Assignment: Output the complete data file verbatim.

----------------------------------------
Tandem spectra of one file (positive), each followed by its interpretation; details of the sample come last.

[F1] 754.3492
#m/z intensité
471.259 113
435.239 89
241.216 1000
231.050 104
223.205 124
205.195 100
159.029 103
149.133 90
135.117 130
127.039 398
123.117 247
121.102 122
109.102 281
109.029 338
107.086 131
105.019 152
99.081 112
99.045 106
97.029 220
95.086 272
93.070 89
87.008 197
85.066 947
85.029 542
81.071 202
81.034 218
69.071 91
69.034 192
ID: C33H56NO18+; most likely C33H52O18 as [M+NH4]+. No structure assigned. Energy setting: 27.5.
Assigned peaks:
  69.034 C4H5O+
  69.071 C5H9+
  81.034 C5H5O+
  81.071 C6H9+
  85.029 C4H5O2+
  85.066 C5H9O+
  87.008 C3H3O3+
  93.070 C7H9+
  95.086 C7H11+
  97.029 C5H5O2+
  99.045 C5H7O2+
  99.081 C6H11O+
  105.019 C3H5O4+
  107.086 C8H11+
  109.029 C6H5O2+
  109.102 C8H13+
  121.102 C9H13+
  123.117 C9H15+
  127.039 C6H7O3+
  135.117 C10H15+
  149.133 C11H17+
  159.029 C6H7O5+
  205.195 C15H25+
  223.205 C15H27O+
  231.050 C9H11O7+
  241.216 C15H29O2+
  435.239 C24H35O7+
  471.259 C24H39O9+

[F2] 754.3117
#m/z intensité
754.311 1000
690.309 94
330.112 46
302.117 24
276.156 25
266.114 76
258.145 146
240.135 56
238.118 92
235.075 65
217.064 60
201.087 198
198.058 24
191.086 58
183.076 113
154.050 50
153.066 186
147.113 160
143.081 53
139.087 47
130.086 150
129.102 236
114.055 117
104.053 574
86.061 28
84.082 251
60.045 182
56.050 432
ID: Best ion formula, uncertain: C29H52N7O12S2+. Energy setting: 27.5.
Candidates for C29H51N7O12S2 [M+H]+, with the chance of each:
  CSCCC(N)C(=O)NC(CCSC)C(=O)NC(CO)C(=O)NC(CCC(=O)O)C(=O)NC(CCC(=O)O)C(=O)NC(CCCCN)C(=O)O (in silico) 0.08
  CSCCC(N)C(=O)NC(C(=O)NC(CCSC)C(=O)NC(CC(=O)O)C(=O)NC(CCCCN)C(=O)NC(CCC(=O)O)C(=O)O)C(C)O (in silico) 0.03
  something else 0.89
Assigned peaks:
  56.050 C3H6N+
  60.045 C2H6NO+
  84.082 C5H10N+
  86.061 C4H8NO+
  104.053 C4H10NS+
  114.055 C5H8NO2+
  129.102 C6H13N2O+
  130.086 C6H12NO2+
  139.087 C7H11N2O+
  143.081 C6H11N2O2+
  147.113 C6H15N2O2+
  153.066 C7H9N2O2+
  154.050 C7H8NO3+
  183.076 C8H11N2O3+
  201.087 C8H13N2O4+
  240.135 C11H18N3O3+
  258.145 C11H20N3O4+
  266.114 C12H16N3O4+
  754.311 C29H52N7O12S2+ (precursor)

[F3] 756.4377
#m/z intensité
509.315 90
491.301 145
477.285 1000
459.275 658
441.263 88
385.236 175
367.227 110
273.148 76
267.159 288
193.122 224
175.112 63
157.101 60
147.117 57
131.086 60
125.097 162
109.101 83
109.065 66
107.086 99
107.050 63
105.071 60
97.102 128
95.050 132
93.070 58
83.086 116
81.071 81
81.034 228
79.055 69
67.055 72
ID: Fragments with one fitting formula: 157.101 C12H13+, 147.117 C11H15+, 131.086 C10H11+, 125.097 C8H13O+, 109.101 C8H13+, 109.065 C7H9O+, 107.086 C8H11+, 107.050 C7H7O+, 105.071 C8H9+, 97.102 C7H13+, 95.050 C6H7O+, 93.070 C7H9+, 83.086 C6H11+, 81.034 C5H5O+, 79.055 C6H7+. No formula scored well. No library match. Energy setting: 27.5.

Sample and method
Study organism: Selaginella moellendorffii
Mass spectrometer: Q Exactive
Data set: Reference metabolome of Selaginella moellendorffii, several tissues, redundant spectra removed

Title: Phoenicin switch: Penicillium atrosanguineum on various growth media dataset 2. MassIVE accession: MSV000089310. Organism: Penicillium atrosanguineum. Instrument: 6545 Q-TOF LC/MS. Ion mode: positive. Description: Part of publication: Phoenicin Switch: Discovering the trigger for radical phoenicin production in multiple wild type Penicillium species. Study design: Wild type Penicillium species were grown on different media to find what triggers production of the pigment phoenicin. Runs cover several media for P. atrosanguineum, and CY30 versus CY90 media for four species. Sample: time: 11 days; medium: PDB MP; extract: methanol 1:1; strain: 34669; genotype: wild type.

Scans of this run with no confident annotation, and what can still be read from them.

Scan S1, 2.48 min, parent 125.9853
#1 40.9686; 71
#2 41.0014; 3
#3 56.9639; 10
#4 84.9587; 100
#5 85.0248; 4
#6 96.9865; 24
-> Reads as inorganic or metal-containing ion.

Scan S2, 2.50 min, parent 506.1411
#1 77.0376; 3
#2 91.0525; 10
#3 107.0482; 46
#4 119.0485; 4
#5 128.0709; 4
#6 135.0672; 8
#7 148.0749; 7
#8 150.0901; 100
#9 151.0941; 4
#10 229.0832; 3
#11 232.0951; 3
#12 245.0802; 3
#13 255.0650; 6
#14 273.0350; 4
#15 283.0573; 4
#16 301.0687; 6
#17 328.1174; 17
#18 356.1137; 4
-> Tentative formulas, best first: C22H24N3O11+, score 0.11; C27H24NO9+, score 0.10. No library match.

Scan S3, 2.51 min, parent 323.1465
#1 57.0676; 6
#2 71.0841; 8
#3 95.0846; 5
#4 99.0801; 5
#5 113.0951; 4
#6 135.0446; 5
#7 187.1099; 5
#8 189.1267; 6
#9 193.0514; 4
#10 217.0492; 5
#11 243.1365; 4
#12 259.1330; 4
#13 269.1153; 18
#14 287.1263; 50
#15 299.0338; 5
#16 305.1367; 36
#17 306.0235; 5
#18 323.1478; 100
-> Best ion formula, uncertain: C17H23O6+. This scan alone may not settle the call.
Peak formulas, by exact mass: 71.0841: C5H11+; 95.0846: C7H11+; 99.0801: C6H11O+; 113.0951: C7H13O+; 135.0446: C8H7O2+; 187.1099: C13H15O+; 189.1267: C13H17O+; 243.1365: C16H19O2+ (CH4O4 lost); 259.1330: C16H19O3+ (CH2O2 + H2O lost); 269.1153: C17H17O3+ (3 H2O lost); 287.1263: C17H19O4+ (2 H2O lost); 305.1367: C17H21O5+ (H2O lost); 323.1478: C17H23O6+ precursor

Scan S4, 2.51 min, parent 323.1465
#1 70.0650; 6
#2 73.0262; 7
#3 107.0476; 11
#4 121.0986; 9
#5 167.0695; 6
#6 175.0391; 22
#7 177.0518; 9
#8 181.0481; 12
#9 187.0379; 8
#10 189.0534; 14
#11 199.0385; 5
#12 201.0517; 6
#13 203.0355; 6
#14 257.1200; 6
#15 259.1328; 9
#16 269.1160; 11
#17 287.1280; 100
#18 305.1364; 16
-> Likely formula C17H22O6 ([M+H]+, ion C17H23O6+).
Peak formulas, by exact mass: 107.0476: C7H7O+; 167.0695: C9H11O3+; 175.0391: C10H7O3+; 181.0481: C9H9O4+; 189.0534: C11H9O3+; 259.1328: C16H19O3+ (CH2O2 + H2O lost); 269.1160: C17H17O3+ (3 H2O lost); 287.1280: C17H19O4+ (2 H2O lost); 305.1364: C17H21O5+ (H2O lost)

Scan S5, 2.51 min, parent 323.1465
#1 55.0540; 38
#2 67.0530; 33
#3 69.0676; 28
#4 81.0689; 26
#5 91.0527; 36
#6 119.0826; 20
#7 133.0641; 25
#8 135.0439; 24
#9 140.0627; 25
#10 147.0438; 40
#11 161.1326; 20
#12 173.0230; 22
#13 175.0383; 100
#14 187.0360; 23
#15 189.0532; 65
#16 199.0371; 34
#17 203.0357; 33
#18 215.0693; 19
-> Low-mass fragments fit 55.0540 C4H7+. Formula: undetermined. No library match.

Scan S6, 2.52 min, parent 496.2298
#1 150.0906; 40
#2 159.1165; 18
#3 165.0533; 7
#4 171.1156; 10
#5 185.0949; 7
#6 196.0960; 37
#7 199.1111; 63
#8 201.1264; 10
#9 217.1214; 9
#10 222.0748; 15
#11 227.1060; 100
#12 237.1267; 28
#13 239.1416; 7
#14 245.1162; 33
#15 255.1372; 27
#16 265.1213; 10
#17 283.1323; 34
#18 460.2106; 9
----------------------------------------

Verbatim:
Tandem spectra of one file (positive), each followed by its interpretation; details of the sample come last.

[F1] 754.3492
#m/z intensité
471.259 113
435.239 89
241.216 1000
231.050 104
223.205 124
205.195 100
159.029 103
149.133 90
135.117 130
127.039 398
123.117 247
121.102 122
109.102 281
109.029 338
107.086 131
105.019 152
99.081 112
99.045 106
97.029 220
95.086 272
93.070 89
87.008 197
85.066 947
85.029 542
81.071 202
81.034 218
69.071 91
69.034 192
ID: C33H56NO18+; most likely C33H52O18 as [M+NH4]+. No structure assigned. Energy setting: 27.5.
Assigned peaks:
  69.034 C4H5O+
  69.071 C5H9+
  81.034 C5H5O+
  81.071 C6H9+
  85.029 C4H5O2+
  85.066 C5H9O+
  87.008 C3H3O3+
  93.070 C7H9+
  95.086 C7H11+
  97.029 C5H5O2+
  99.045 C5H7O2+
  99.081 C6H11O+
  105.019 C3H5O4+
  107.086 C8H11+
  109.029 C6H5O2+
  109.102 C8H13+
  121.102 C9H13+
  123.117 C9H15+
  127.039 C6H7O3+
  135.117 C10H15+
  149.133 C11H17+
  159.029 C6H7O5+
  205.195 C15H25+
  223.205 C15H27O+
  231.050 C9H11O7+
  241.216 C15H29O2+
  435.239 C24H35O7+
  471.259 C24H39O9+

[F2] 754.3117
#m/z intensité
754.311 1000
690.309 94
330.112 46
302.117 24
276.156 25
266.114 76
258.145 146
240.135 56
238.118 92
235.075 65
217.064 60
201.087 198
198.058 24
191.086 58
183.076 113
154.050 50
153.066 186
147.113 160
143.081 53
139.087 47
130.086 150
129.102 236
114.055 117
104.053 574
86.061 28
84.082 251
60.045 182
56.050 432
ID: Best ion formula, uncertain: C29H52N7O12S2+. Energy setting: 27.5.
Candidates for C29H51N7O12S2 [M+H]+, with the chance of each:
  CSCCC(N)C(=O)NC(CCSC)C(=O)NC(CO)C(=O)NC(CCC(=O)O)C(=O)NC(CCC(=O)O)C(=O)NC(CCCCN)C(=O)O (in silico) 0.08
  CSCCC(N)C(=O)NC(C(=O)NC(CCSC)C(=O)NC(CC(=O)O)C(=O)NC(CCCCN)C(=O)NC(CCC(=O)O)C(=O)O)C(C)O (in silico) 0.03
  something else 0.89
Assigned peaks:
  56.050 C3H6N+
  60.045 C2H6NO+
  84.082 C5H10N+
  86.061 C4H8NO+
  104.053 C4H10NS+
  114.055 C5H8NO2+
  129.102 C6H13N2O+
  130.086 C6H12NO2+
  139.087 C7H11N2O+
  143.081 C6H11N2O2+
  147.113 C6H15N2O2+
  153.066 C7H9N2O2+
  154.050 C7H8NO3+
  183.076 C8H11N2O3+
  201.087 C8H13N2O4+
  240.135 C11H18N3O3+
  258.145 C11H20N3O4+
  266.114 C12H16N3O4+
  754.311 C29H52N7O12S2+ (precursor)

[F3] 756.4377
#m/z intensité
509.315 90
491.301 145
477.285 1000
459.275 658
441.263 88
385.236 175
367.227 110
273.148 76
267.159 288
193.122 224
175.112 63
157.101 60
147.117 57
131.086 60
125.097 162
109.101 83
109.065 66
107.086 99
107.050 63
105.071 60
97.102 128
95.050 132
93.070 58
83.086 116
81.071 81
81.034 228
79.055 69
67.055 72
ID: Fragments with one fitting formula: 157.101 C12H13+, 147.117 C11H15+, 131.086 C10H11+, 125.097 C8H13O+, 109.101 C8H13+, 109.065 C7H9O+, 107.086 C8H11+, 107.050 C7H7O+, 105.071 C8H9+, 97.102 C7H13+, 95.050 C6H7O+, 93.070 C7H9+, 83.086 C6H11+, 81.034 C5H5O+, 79.055 C6H7+. No formula scored well. No library match. Energy setting: 27.5.

Sample and method
Study organism: Selaginella moellendorffii
Mass spectrometer: Q Exactive
Data set: Reference metabolome of Selaginella moellendorffii, several tissues, redundant spectra removed

Title: Phoenicin switch: Penicillium atrosanguineum on various growth media dataset 2. MassIVE accession: MSV000089310. Organism: Penicillium atrosanguineum. Instrument: 6545 Q-TOF LC/MS. Ion mode: positive. Description: Part of publication: Phoenicin Switch: Discovering the trigger for radical phoenicin production in multiple wild type Penicillium species. Study design: Wild type Penicillium species were grown on different media to find what triggers production of the pigment phoenicin. Runs cover several media for P. atrosanguineum, and CY30 versus CY90 media for four species. Sample: time: 11 days; medium: PDB MP; extract: methanol 1:1; strain: 34669; genotype: wild type.

Scans of this run with no confident annotation, and what can still be read from them.

Scan S1, 2.48 min, parent 125.9853
#1 40.9686; 71
#2 41.0014; 3
#3 56.9639; 10
#4 84.9587; 100
#5 85.0248; 4
#6 96.9865; 24
-> Reads as inorganic or metal-containing ion.

Scan S2, 2.50 min, parent 506.1411
#1 77.0376; 3
#2 91.0525; 10
#3 107.0482; 46
#4 119.0485; 4
#5 128.0709; 4
#6 135.0672; 8
#7 148.0749; 7
#8 150.0901; 100
#9 151.0941; 4
#10 229.0832; 3
#11 232.0951; 3
#12 245.0802; 3
#13 255.0650; 6
#14 273.0350; 4
#15 283.0573; 4
#16 301.0687; 6
#17 328.1174; 17
#18 356.1137; 4
-> Tentative formulas, best first: C22H24N3O11+, score 0.11; C27H24NO9+, score 0.10. No library match.

Scan S3, 2.51 min, parent 323.1465
#1 57.0676; 6
#2 71.0841; 8
#3 95.0846; 5
#4 99.0801; 5
#5 113.0951; 4
#6 135.0446; 5
#7 187.1099; 5
#8 189.1267; 6
#9 193.0514; 4
#10 217.0492; 5
#11 243.1365; 4
#12 259.1330; 4
#13 269.1153; 18
#14 287.1263; 50
#15 299.0338; 5
#16 305.1367; 36
#17 306.0235; 5
#18 323.1478; 100
-> Best ion formula, uncertain: C17H23O6+. This scan alone may not settle the call.
Peak formulas, by exact mass: 71.0841: C5H11+; 95.0846: C7H11+; 99.0801: C6H11O+; 113.0951: C7H13O+; 135.0446: C8H7O2+; 187.1099: C13H15O+; 189.1267: C13H17O+; 243.1365: C16H19O2+ (CH4O4 lost); 259.1330: C16H19O3+ (CH2O2 + H2O lost); 269.1153: C17H17O3+ (3 H2O lost); 287.1263: C17H19O4+ (2 H2O lost); 305.1367: C17H21O5+ (H2O lost); 323.1478: C17H23O6+ precursor

Scan S4, 2.51 min, parent 323.1465
#1 70.0650; 6
#2 73.0262; 7
#3 107.0476; 11
#4 121.0986; 9
#5 167.0695; 6
#6 175.0391; 22
#7 177.0518; 9
#8 181.0481; 12
#9 187.0379; 8
#10 189.0534; 14
#11 199.0385; 5
#12 201.0517; 6
#13 203.0355; 6
#14 257.1200; 6
#15 259.1328; 9
#16 269.1160; 11
#17 287.1280; 100
#18 305.1364; 16
-> Likely formula C17H22O6 ([M+H]+, ion C17H23O6+).
Peak formulas, by exact mass: 107.0476: C7H7O+; 167.0695: C9H11O3+; 175.0391: C10H7O3+; 181.0481: C9H9O4+; 189.0534: C11H9O3+; 259.1328: C16H19O3+ (CH2O2 + H2O lost); 269.1160: C17H17O3+ (3 H2O lost); 287.1280: C17H19O4+ (2 H2O lost); 305.1364: C17H21O5+ (H2O lost)

Scan S5, 2.51 min, parent 323.1465
#1 55.0540; 38
#2 67.0530; 33
#3 69.0676; 28
#4 81.0689; 26
#5 91.0527; 36
#6 119.0826; 20
#7 133.0641; 25
#8 135.0439; 24
#9 140.0627; 25
#10 147.0438; 40
#11 161.1326; 20
#12 173.0230; 22
#13 175.0383; 100
#14 187.0360; 23
#15 189.0532; 65
#16 199.0371; 34
#17 203.0357; 33
#18 215.0693; 19
-> Low-mass fragments fit 55.0540 C4H7+. Formula: undetermined. No library match.

Scan S6, 2.52 min, parent 496.2298
#1 150.0906; 40
#2 159.1165; 18
#3 165.0533; 7
#4 171.1156; 10
#5 185.0949; 7
#6 196.0960; 37
#7 199.1111; 63
#8 201.1264; 10
#9 217.1214; 9
#10 222.0748; 15
#11 227.1060; 100
#12 237.1267; 28
#13 239.1416; 7
#14 245.1162; 33
#15 255.1372; 27
#16 265.1213; 10
#17 283.1323; 34
#18 460.2106; 9